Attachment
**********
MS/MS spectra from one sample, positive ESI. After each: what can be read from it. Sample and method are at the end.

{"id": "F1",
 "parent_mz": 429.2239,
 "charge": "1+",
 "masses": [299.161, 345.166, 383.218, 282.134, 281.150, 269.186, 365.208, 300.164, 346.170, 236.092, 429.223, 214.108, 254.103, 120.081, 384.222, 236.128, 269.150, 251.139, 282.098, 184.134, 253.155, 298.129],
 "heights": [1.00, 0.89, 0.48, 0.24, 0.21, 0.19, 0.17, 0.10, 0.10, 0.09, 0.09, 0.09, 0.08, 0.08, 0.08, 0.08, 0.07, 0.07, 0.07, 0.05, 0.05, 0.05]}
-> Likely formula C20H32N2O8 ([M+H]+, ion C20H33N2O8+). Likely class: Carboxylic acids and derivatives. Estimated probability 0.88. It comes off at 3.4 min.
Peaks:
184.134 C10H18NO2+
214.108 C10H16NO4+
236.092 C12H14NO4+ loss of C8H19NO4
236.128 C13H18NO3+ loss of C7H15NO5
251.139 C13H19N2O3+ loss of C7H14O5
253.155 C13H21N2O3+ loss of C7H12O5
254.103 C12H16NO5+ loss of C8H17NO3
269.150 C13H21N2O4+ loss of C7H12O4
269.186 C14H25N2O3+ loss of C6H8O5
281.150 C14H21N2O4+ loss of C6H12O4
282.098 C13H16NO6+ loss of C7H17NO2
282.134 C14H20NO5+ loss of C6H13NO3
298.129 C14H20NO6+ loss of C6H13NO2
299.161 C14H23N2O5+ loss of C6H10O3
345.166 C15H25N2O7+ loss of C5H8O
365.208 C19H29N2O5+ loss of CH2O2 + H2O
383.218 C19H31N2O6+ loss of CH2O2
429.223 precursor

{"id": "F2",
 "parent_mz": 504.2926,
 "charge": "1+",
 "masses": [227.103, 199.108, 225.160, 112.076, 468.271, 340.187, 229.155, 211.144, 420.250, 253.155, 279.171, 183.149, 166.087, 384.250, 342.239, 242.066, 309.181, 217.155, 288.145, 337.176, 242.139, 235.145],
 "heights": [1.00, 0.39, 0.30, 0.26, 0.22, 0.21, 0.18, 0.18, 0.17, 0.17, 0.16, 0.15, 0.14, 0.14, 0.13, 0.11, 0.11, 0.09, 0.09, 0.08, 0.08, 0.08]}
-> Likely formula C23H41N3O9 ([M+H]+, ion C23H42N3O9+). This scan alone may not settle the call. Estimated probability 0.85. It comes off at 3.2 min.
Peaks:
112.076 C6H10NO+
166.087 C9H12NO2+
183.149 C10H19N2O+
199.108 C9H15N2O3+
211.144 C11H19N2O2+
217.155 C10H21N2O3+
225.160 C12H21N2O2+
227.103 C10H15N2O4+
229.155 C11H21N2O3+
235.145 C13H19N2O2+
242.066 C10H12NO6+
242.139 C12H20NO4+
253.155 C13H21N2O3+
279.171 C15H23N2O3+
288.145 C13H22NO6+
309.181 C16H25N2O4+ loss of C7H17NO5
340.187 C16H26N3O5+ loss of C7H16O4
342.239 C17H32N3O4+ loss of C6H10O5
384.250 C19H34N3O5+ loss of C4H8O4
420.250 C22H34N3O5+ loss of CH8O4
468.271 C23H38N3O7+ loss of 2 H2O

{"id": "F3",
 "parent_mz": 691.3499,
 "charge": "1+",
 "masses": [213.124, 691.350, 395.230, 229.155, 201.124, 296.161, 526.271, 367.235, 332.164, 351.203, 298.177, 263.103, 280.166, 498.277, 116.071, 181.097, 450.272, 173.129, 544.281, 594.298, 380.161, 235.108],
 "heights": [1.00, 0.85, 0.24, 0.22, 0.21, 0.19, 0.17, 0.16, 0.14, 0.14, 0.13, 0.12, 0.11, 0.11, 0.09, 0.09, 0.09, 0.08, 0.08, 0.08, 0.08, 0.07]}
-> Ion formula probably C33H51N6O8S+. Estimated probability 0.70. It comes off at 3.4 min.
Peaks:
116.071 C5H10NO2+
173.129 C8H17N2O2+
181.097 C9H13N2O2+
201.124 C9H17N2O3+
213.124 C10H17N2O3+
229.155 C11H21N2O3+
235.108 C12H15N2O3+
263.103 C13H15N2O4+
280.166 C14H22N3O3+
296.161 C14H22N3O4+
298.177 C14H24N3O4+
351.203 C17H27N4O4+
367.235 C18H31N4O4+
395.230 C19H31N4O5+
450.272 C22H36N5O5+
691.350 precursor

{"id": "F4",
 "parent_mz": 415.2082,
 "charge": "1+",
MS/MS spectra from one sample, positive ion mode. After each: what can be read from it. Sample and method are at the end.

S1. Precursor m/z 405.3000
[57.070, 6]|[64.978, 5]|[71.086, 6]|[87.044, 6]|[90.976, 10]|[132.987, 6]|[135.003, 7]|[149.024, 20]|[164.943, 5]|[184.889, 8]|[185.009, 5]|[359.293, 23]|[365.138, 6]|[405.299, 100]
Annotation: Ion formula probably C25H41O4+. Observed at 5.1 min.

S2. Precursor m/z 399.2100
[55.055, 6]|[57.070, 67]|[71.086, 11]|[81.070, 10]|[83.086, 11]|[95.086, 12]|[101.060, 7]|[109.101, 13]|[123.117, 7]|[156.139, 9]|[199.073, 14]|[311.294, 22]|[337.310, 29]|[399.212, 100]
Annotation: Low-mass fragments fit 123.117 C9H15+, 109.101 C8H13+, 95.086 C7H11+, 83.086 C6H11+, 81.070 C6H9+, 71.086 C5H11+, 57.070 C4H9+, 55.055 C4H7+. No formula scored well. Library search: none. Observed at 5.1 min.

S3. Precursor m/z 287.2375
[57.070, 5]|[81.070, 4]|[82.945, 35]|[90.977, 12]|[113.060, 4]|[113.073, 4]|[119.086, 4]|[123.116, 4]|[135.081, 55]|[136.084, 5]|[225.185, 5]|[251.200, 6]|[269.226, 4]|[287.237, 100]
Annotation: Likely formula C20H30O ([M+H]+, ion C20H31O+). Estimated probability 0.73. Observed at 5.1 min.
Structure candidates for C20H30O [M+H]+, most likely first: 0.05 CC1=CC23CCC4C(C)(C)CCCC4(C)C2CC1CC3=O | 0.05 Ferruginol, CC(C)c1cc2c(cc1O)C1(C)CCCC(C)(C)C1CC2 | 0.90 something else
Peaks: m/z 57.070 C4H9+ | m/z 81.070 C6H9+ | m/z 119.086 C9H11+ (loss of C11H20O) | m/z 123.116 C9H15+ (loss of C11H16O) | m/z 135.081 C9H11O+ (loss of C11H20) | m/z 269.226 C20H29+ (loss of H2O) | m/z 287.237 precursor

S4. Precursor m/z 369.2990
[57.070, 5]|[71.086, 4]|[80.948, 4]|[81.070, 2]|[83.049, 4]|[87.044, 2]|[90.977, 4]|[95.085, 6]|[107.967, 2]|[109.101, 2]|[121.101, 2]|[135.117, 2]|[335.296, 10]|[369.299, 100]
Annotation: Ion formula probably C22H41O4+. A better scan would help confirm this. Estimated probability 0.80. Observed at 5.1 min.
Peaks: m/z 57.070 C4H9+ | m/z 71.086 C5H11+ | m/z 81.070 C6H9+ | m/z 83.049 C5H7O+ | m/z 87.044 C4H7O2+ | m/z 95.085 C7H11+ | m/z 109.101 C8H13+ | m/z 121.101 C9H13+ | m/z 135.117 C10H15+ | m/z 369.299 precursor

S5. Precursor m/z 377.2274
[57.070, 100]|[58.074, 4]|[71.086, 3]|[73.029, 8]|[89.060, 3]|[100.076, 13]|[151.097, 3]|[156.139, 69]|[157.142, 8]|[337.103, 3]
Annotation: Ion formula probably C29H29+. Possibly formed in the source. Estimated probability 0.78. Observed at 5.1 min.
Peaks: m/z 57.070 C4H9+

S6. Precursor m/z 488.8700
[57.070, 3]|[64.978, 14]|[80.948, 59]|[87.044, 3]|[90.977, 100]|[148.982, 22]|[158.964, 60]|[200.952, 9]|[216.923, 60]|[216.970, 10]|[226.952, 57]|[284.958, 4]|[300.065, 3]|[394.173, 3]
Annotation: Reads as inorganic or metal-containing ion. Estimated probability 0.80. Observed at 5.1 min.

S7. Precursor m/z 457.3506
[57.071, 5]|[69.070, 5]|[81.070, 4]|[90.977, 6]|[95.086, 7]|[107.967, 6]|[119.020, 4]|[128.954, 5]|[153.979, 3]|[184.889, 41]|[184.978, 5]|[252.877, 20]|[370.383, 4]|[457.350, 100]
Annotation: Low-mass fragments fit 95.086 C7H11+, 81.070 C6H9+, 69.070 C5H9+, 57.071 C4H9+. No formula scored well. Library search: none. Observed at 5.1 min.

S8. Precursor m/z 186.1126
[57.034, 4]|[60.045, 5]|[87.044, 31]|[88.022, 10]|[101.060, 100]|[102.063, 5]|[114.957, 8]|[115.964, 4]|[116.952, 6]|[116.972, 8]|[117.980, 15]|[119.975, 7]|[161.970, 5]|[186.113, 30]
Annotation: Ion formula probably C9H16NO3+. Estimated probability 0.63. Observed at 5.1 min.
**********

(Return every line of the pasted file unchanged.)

MS/MS spectra from one sample, positive ESI. After each: what can be read from it. Sample and method are at the end.

{"id": "F1",
 "parent_mz": 429.2239,
 "charge": "1+",
 "masses": [299.161, 345.166, 383.218, 282.134, 281.150, 269.186, 365.208, 300.164, 346.170, 236.092, 429.223, 214.108, 254.103, 120.081, 384.222, 236.128, 269.150, 251.139, 282.098, 184.134, 253.155, 298.129],
 "heights": [1.00, 0.89, 0.48, 0.24, 0.21, 0.19, 0.17, 0.10, 0.10, 0.09, 0.09, 0.09, 0.08, 0.08, 0.08, 0.08, 0.07, 0.07, 0.07, 0.05, 0.05, 0.05]}
-> Likely formula C20H32N2O8 ([M+H]+, ion C20H33N2O8+). Likely class: Carboxylic acids and derivatives. Estimated probability 0.88. It comes off at 3.4 min.
Peaks:
184.134 C10H18NO2+
214.108 C10H16NO4+
236.092 C12H14NO4+ loss of C8H19NO4
236.128 C13H18NO3+ loss of C7H15NO5
251.139 C13H19N2O3+ loss of C7H14O5
253.155 C13H21N2O3+ loss of C7H12O5
254.103 C12H16NO5+ loss of C8H17NO3
269.150 C13H21N2O4+ loss of C7H12O4
269.186 C14H25N2O3+ loss of C6H8O5
281.150 C14H21N2O4+ loss of C6H12O4
282.098 C13H16NO6+ loss of C7H17NO2
282.134 C14H20NO5+ loss of C6H13NO3
298.129 C14H20NO6+ loss of C6H13NO2
299.161 C14H23N2O5+ loss of C6H10O3
345.166 C15H25N2O7+ loss of C5H8O
365.208 C19H29N2O5+ loss of CH2O2 + H2O
383.218 C19H31N2O6+ loss of CH2O2
429.223 precursor

{"id": "F2",
 "parent_mz": 504.2926,
 "charge": "1+",
 "masses": [227.103, 199.108, 225.160, 112.076, 468.271, 340.187, 229.155, 211.144, 420.250, 253.155, 279.171, 183.149, 166.087, 384.250, 342.239, 242.066, 309.181, 217.155, 288.145, 337.176, 242.139, 235.145],
 "heights": [1.00, 0.39, 0.30, 0.26, 0.22, 0.21, 0.18, 0.18, 0.17, 0.17, 0.16, 0.15, 0.14, 0.14, 0.13, 0.11, 0.11, 0.09, 0.09, 0.08, 0.08, 0.08]}
-> Likely formula C23H41N3O9 ([M+H]+, ion C23H42N3O9+). This scan alone may not settle the call. Estimated probability 0.85. It comes off at 3.2 min.
Peaks:
112.076 C6H10NO+
166.087 C9H12NO2+
183.149 C10H19N2O+
199.108 C9H15N2O3+
211.144 C11H19N2O2+
217.155 C10H21N2O3+
225.160 C12H21N2O2+
227.103 C10H15N2O4+
229.155 C11H21N2O3+
235.145 C13H19N2O2+
242.066 C10H12NO6+
242.139 C12H20NO4+
253.155 C13H21N2O3+
279.171 C15H23N2O3+
288.145 C13H22NO6+
309.181 C16H25N2O4+ loss of C7H17NO5
340.187 C16H26N3O5+ loss of C7H16O4
342.239 C17H32N3O4+ loss of C6H10O5
384.250 C19H34N3O5+ loss of C4H8O4
420.250 C22H34N3O5+ loss of CH8O4
468.271 C23H38N3O7+ loss of 2 H2O

{"id": "F3",
 "parent_mz": 691.3499,
 "charge": "1+",
 "masses": [213.124, 691.350, 395.230, 229.155, 201.124, 296.161, 526.271, 367.235, 332.164, 351.203, 298.177, 263.103, 280.166, 498.277, 116.071, 181.097, 450.272, 173.129, 544.281, 594.298, 380.161, 235.108],
 "heights": [1.00, 0.85, 0.24, 0.22, 0.21, 0.19, 0.17, 0.16, 0.14, 0.14, 0.13, 0.12, 0.11, 0.11, 0.09, 0.09, 0.09, 0.08, 0.08, 0.08, 0.08, 0.07]}
-> Ion formula probably C33H51N6O8S+. Estimated probability 0.70. It comes off at 3.4 min.
Peaks:
116.071 C5H10NO2+
173.129 C8H17N2O2+
181.097 C9H13N2O2+
201.124 C9H17N2O3+
213.124 C10H17N2O3+
229.155 C11H21N2O3+
235.108 C12H15N2O3+
263.103 C13H15N2O4+
280.166 C14H22N3O3+
296.161 C14H22N3O4+
298.177 C14H24N3O4+
351.203 C17H27N4O4+
367.235 C18H31N4O4+
395.230 C19H31N4O5+
450.272 C22H36N5O5+
691.350 precursor

{"id": "F4",
 "parent_mz": 415.2082,
 "charge": "1+",
MS/MS spectra from one sample, positive ion mode. After each: what can be read from it. Sample and method are at the end.

S1. Precursor m/z 405.3000
[57.070, 6]|[64.978, 5]|[71.086, 6]|[87.044, 6]|[90.976, 10]|[132.987, 6]|[135.003, 7]|[149.024, 20]|[164.943, 5]|[184.889, 8]|[185.009, 5]|[359.293, 23]|[365.138, 6]|[405.299, 100]
Annotation: Ion formula probably C25H41O4+. Observed at 5.1 min.

S2. Precursor m/z 399.2100
[55.055, 6]|[57.070, 67]|[71.086, 11]|[81.070, 10]|[83.086, 11]|[95.086, 12]|[101.060, 7]|[109.101, 13]|[123.117, 7]|[156.139, 9]|[199.073, 14]|[311.294, 22]|[337.310, 29]|[399.212, 100]
Annotation: Low-mass fragments fit 123.117 C9H15+, 109.101 C8H13+, 95.086 C7H11+, 83.086 C6H11+, 81.070 C6H9+, 71.086 C5H11+, 57.070 C4H9+, 55.055 C4H7+. No formula scored well. Library search: none. Observed at 5.1 min.

S3. Precursor m/z 287.2375
[57.070, 5]|[81.070, 4]|[82.945, 35]|[90.977, 12]|[113.060, 4]|[113.073, 4]|[119.086, 4]|[123.116, 4]|[135.081, 55]|[136.084, 5]|[225.185, 5]|[251.200, 6]|[269.226, 4]|[287.237, 100]
Annotation: Likely formula C20H30O ([M+H]+, ion C20H31O+). Estimated probability 0.73. Observed at 5.1 min.
Structure candidates for C20H30O [M+H]+, most likely first: 0.05 CC1=CC23CCC4C(C)(C)CCCC4(C)C2CC1CC3=O | 0.05 Ferruginol, CC(C)c1cc2c(cc1O)C1(C)CCCC(C)(C)C1CC2 | 0.90 something else
Peaks: m/z 57.070 C4H9+ | m/z 81.070 C6H9+ | m/z 119.086 C9H11+ (loss of C11H20O) | m/z 123.116 C9H15+ (loss of C11H16O) | m/z 135.081 C9H11O+ (loss of C11H20) | m/z 269.226 C20H29+ (loss of H2O) | m/z 287.237 precursor

S4. Precursor m/z 369.2990
[57.070, 5]|[71.086, 4]|[80.948, 4]|[81.070, 2]|[83.049, 4]|[87.044, 2]|[90.977, 4]|[95.085, 6]|[107.967, 2]|[109.101, 2]|[121.101, 2]|[135.117, 2]|[335.296, 10]|[369.299, 100]
Annotation: Ion formula probably C22H41O4+. A better scan would help confirm this. Estimated probability 0.80. Observed at 5.1 min.
Peaks: m/z 57.070 C4H9+ | m/z 71.086 C5H11+ | m/z 81.070 C6H9+ | m/z 83.049 C5H7O+ | m/z 87.044 C4H7O2+ | m/z 95.085 C7H11+ | m/z 109.101 C8H13+ | m/z 121.101 C9H13+ | m/z 135.117 C10H15+ | m/z 369.299 precursor

S5. Precursor m/z 377.2274
[57.070, 100]|[58.074, 4]|[71.086, 3]|[73.029, 8]|[89.060, 3]|[100.076, 13]|[151.097, 3]|[156.139, 69]|[157.142, 8]|[337.103, 3]
Annotation: Ion formula probably C29H29+. Possibly formed in the source. Estimated probability 0.78. Observed at 5.1 min.
Peaks: m/z 57.070 C4H9+

S6. Precursor m/z 488.8700
[57.070, 3]|[64.978, 14]|[80.948, 59]|[87.044, 3]|[90.977, 100]|[148.982, 22]|[158.964, 60]|[200.952, 9]|[216.923, 60]|[216.970, 10]|[226.952, 57]|[284.958, 4]|[300.065, 3]|[394.173, 3]
Annotation: Reads as inorganic or metal-containing ion. Estimated probability 0.80. Observed at 5.1 min.

S7. Precursor m/z 457.3506
[57.071, 5]|[69.070, 5]|[81.070, 4]|[90.977, 6]|[95.086, 7]|[107.967, 6]|[119.020, 4]|[128.954, 5]|[153.979, 3]|[184.889, 41]|[184.978, 5]|[252.877, 20]|[370.383, 4]|[457.350, 100]
Annotation: Low-mass fragments fit 95.086 C7H11+, 81.070 C6H9+, 69.070 C5H9+, 57.071 C4H9+. No formula scored well. Library search: none. Observed at 5.1 min.

S8. Precursor m/z 186.1126
[57.034, 4]|[60.045, 5]|[87.044, 31]|[88.022, 10]|[101.060, 100]|[102.063, 5]|[114.957, 8]|[115.964, 4]|[116.952, 6]|[116.972, 8]|[117.980, 15]|[119.975, 7]|[161.970, 5]|[186.113, 30]
Annotation: Ion formula probably C9H16NO3+. Estimated probability 0.63. Observed at 5.1 min.